SUMMARY OF THE INVENTION

The present invention is based upon the design and synthesis of a novel class of small-molecule, mechanism-based inhibitors of human CD38 that accomplish mechanism-based trapping at the enzyme's catalytic site. These inhibitors and their analogues provide new tools for investigating biological pathways in which CD38 and related enzymes are involved, and offer new therapeutic options for treating diseases and conditions associated with CD38, related enzymes, and cADPR. Accordingly, it is an object of the present invention to provide pharmaceuticals that are effective inhibitors of ADP-ribosyl cyclases, transferases, and hydrolases.

It is also an object of the present invention to provide compounds having the formula:


wherein A is chosen from a nitrogen-, oxygen-, or sulfur-linked aryl, alkyl, cyclic, or heterocyclic group; both B and C are hydrogen, or either B or C is a halogen, amino, or thiol group and the other of B or C is hydrogen; and D is a primary alcohol, a hydrogen, or an oxygen, nitrogen, carbon, or sulfur linked to phosphate, a phosphoryl group, a pyrophosphoryl group, or adenosine monophosphate through a phosphodiester or carbon-, nitrogen-, or sulfur-substituted phosphodiester bridge, or to adenosine diphosphate through a phosphodiester or carbon-, nitrogen-, or sulfur-substituted pyrophosphodiester bridge.

It is a further object of the present invention to provide pharmaceutical compositions containing the above compounds, methods of using the above compounds as pharmaceuticals, and processes for preparing the above compounds.

Additionally, it is an object of the present invention to provide methods for inhibiting an ADP-ribosyl transferase, ADP-ribosyl cyclase, or ADP-ribosyl hydrolase enzyme, by contacting the enzyme with one of the above compounds in an amount effective to inhibit the enzyme.

Finally, it is an object of the present invention to provide methods for treating a disease or condition associated with an ADP-ribosyl transferase, ADP-ribosyl cyclase, or ADP-ribosyl hydrolase enzyme in a subject in need of treatment thereof, by administering to the subject one of the above compounds in an amount effective to treat the disease or condition.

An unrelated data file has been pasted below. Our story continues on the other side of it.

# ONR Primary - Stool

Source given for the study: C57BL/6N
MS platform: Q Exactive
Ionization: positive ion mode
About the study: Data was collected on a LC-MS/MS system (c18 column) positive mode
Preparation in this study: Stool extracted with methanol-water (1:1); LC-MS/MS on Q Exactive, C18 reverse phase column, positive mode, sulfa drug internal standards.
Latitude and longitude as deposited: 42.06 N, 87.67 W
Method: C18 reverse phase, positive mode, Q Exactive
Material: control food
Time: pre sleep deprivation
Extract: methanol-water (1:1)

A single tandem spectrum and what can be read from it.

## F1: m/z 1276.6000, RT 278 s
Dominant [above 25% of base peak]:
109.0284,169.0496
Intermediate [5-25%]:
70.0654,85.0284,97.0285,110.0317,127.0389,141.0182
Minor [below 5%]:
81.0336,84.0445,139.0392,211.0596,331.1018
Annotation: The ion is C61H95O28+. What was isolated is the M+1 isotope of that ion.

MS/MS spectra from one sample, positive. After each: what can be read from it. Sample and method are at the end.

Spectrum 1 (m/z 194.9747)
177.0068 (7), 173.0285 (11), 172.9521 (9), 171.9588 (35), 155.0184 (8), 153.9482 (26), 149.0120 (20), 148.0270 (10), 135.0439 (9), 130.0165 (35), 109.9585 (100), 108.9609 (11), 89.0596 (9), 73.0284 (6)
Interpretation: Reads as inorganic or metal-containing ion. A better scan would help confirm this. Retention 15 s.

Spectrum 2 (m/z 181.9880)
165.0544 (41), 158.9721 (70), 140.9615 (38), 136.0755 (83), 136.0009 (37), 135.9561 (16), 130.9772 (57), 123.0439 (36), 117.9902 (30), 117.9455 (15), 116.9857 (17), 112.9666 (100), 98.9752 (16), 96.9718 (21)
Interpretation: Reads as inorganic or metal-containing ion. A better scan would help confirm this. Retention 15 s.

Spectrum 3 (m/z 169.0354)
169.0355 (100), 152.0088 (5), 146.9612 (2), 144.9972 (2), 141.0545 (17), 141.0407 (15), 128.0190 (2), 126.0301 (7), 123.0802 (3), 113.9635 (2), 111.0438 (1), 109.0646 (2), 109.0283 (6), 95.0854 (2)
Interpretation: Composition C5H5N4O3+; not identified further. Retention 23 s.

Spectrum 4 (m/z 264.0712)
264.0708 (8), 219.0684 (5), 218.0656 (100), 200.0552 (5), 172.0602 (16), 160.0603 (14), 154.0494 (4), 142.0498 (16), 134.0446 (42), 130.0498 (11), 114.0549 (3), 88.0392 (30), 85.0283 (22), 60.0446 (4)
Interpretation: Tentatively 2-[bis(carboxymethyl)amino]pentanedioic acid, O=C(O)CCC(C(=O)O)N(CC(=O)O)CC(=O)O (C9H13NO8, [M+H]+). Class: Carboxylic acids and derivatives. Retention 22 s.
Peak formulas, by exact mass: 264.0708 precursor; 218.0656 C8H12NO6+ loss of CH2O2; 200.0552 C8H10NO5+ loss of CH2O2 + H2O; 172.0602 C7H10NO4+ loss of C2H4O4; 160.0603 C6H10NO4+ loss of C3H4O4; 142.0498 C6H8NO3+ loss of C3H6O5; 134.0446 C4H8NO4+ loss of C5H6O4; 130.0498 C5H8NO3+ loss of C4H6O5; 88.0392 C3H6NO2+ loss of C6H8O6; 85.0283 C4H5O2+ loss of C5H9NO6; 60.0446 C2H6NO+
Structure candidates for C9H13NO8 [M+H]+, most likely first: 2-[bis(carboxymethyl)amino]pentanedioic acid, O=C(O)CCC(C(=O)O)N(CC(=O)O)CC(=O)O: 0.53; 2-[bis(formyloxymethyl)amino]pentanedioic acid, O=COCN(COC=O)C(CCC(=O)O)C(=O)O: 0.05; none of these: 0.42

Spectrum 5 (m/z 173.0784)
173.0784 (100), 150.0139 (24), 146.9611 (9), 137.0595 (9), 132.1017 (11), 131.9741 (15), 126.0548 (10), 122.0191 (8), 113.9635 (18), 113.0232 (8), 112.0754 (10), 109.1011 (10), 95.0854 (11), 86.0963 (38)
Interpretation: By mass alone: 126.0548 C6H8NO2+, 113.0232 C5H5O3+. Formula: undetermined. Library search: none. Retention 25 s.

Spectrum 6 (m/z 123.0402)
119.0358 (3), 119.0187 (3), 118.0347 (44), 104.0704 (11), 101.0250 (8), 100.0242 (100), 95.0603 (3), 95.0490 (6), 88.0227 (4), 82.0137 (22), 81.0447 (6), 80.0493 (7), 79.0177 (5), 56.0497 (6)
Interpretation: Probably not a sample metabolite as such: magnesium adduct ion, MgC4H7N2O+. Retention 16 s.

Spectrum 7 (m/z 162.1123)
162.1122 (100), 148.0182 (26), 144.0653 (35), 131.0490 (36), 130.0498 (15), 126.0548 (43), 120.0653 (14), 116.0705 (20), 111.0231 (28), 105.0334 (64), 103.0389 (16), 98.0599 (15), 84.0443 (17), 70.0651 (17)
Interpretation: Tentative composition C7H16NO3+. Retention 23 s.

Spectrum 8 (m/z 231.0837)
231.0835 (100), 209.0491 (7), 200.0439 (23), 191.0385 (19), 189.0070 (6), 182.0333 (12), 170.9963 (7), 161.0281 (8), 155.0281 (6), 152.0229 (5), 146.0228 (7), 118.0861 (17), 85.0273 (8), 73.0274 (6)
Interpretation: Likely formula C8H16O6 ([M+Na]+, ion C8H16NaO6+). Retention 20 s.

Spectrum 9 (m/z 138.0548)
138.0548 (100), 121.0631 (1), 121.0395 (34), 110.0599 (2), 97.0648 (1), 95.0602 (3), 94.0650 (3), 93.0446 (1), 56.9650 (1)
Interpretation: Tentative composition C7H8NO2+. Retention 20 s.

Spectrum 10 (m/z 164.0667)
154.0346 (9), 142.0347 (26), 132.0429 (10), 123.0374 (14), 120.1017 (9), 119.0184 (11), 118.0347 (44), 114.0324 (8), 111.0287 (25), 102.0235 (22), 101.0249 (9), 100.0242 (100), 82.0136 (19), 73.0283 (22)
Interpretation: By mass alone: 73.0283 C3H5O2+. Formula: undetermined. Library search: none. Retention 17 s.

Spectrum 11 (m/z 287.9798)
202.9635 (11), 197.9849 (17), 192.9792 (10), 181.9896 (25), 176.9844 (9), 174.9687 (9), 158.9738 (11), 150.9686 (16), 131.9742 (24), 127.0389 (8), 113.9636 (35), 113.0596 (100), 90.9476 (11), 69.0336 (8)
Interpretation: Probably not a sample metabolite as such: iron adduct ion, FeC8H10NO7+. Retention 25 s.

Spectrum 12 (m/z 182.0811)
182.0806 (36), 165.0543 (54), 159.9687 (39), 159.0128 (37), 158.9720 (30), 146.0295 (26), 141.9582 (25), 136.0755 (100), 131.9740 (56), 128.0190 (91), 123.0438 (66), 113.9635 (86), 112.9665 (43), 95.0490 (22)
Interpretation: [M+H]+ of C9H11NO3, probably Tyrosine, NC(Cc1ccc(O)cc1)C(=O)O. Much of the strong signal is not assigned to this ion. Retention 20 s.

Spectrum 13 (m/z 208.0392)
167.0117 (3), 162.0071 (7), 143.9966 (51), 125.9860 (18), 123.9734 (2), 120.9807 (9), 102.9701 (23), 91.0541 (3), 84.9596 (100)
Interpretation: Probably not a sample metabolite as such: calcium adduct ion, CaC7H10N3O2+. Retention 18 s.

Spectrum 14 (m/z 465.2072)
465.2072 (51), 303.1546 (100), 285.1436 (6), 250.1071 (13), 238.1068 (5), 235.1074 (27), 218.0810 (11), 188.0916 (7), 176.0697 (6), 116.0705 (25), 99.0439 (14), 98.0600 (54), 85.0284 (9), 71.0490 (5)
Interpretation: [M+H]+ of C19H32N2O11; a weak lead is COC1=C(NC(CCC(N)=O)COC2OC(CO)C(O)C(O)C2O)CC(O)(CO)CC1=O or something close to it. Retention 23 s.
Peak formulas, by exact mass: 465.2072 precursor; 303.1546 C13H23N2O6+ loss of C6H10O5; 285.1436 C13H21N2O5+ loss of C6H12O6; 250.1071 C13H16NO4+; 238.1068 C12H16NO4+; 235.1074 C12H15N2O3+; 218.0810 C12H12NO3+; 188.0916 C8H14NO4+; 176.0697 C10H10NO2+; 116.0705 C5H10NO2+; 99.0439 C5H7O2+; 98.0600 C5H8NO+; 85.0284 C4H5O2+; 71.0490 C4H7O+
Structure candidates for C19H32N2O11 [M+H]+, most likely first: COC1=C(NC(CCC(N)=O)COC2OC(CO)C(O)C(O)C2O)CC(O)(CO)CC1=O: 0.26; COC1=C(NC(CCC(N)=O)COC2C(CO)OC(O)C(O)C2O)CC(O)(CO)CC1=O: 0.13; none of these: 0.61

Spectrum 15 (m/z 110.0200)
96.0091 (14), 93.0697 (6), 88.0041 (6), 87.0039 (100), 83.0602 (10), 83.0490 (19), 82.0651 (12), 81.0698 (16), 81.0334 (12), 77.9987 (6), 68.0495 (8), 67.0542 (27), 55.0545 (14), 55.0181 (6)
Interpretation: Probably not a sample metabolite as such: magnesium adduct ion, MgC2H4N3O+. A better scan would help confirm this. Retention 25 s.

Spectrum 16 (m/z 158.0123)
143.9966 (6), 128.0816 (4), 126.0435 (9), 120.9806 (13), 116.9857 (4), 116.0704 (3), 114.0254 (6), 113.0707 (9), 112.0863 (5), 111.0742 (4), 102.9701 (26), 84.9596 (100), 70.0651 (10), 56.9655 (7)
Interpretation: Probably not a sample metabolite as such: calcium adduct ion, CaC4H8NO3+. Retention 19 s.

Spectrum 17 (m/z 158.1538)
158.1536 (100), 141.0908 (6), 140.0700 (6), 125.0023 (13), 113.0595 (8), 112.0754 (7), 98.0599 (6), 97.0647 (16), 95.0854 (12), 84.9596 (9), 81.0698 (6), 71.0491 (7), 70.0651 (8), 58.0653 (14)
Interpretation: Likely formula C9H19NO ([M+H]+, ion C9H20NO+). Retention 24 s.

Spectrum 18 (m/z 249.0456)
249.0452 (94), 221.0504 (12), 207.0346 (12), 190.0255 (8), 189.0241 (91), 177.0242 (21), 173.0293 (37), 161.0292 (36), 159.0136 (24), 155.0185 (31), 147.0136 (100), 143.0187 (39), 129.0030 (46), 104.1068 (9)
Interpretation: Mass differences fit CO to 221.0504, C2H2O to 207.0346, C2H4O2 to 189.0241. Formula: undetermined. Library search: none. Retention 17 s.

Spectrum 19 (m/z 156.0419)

Additional objects of the present invention will be apparent in view of the description which follows.

BRIEF DESCRIPTION OF THE FIGURES

FIG. 1 illustrates the stoichiometry of cADPR synthesis from NAD+ catalyzed by CD38.

FIG. 2 depicts the synthesis of 3,5-bis-parachlorobenzoyl-α-1-chloro-2-deoxyribose. Conditions: a—HCl, MeOH; b—parachlorobenzoyl chloride, pyridine; c—AcOH, Et2O, HCl, 273 K

FIG. 3 illustrates the synthesis of pyridyl-substituted derivatives of deoxyribose. R═CONH2; R═H. Conditions: d—1.0 eq. AgSbF6, AcCN, 273 K; e—2 M NH3, MeOH; f—OPCl3, (EtO)3PO; g—1 M N,N-ethyl-3-(-1-dimethyl aminopropyl carbodiimide, 0.5 M HEPES, pH 6.0

FIG. 4 sets forth the proposed mechanism of inhibition of CD38 by nicotinamide deoxyribose.

FIG. 5 sets forth the proposed mechanism of rescue of inhibited CD38 by nicotinamide, through the exchange reaction.

FIG. 6 illustrates the activity of CD38 as measured by the conversion of NGD+ to cGDPR (activity curves not shown). Activities were measured at the times indicated after incubation with nicotinamide-2′-deoxyribose (2 μM). The solid curve represents the best fit to the equation A(t)=A0exp(−kobst). The value k2, the bimolecular rate constant, is determined by the equality k2[I]=kobs.

FIG. 7 depicts the radiochemical titration of CD38. CD38 (1.2 μM) was separated from [2′-3H]nicotinamide-2′-deoxyribose (9 μM) by gel-filtration at the indicated times, as described in the Experimental Details section. The solid curve represents the best fit to the equation A(t)=A0(1−exp(−kobst)). The value k2, the bimolecular rate constant, is determined by the equality k2[I]=kobs.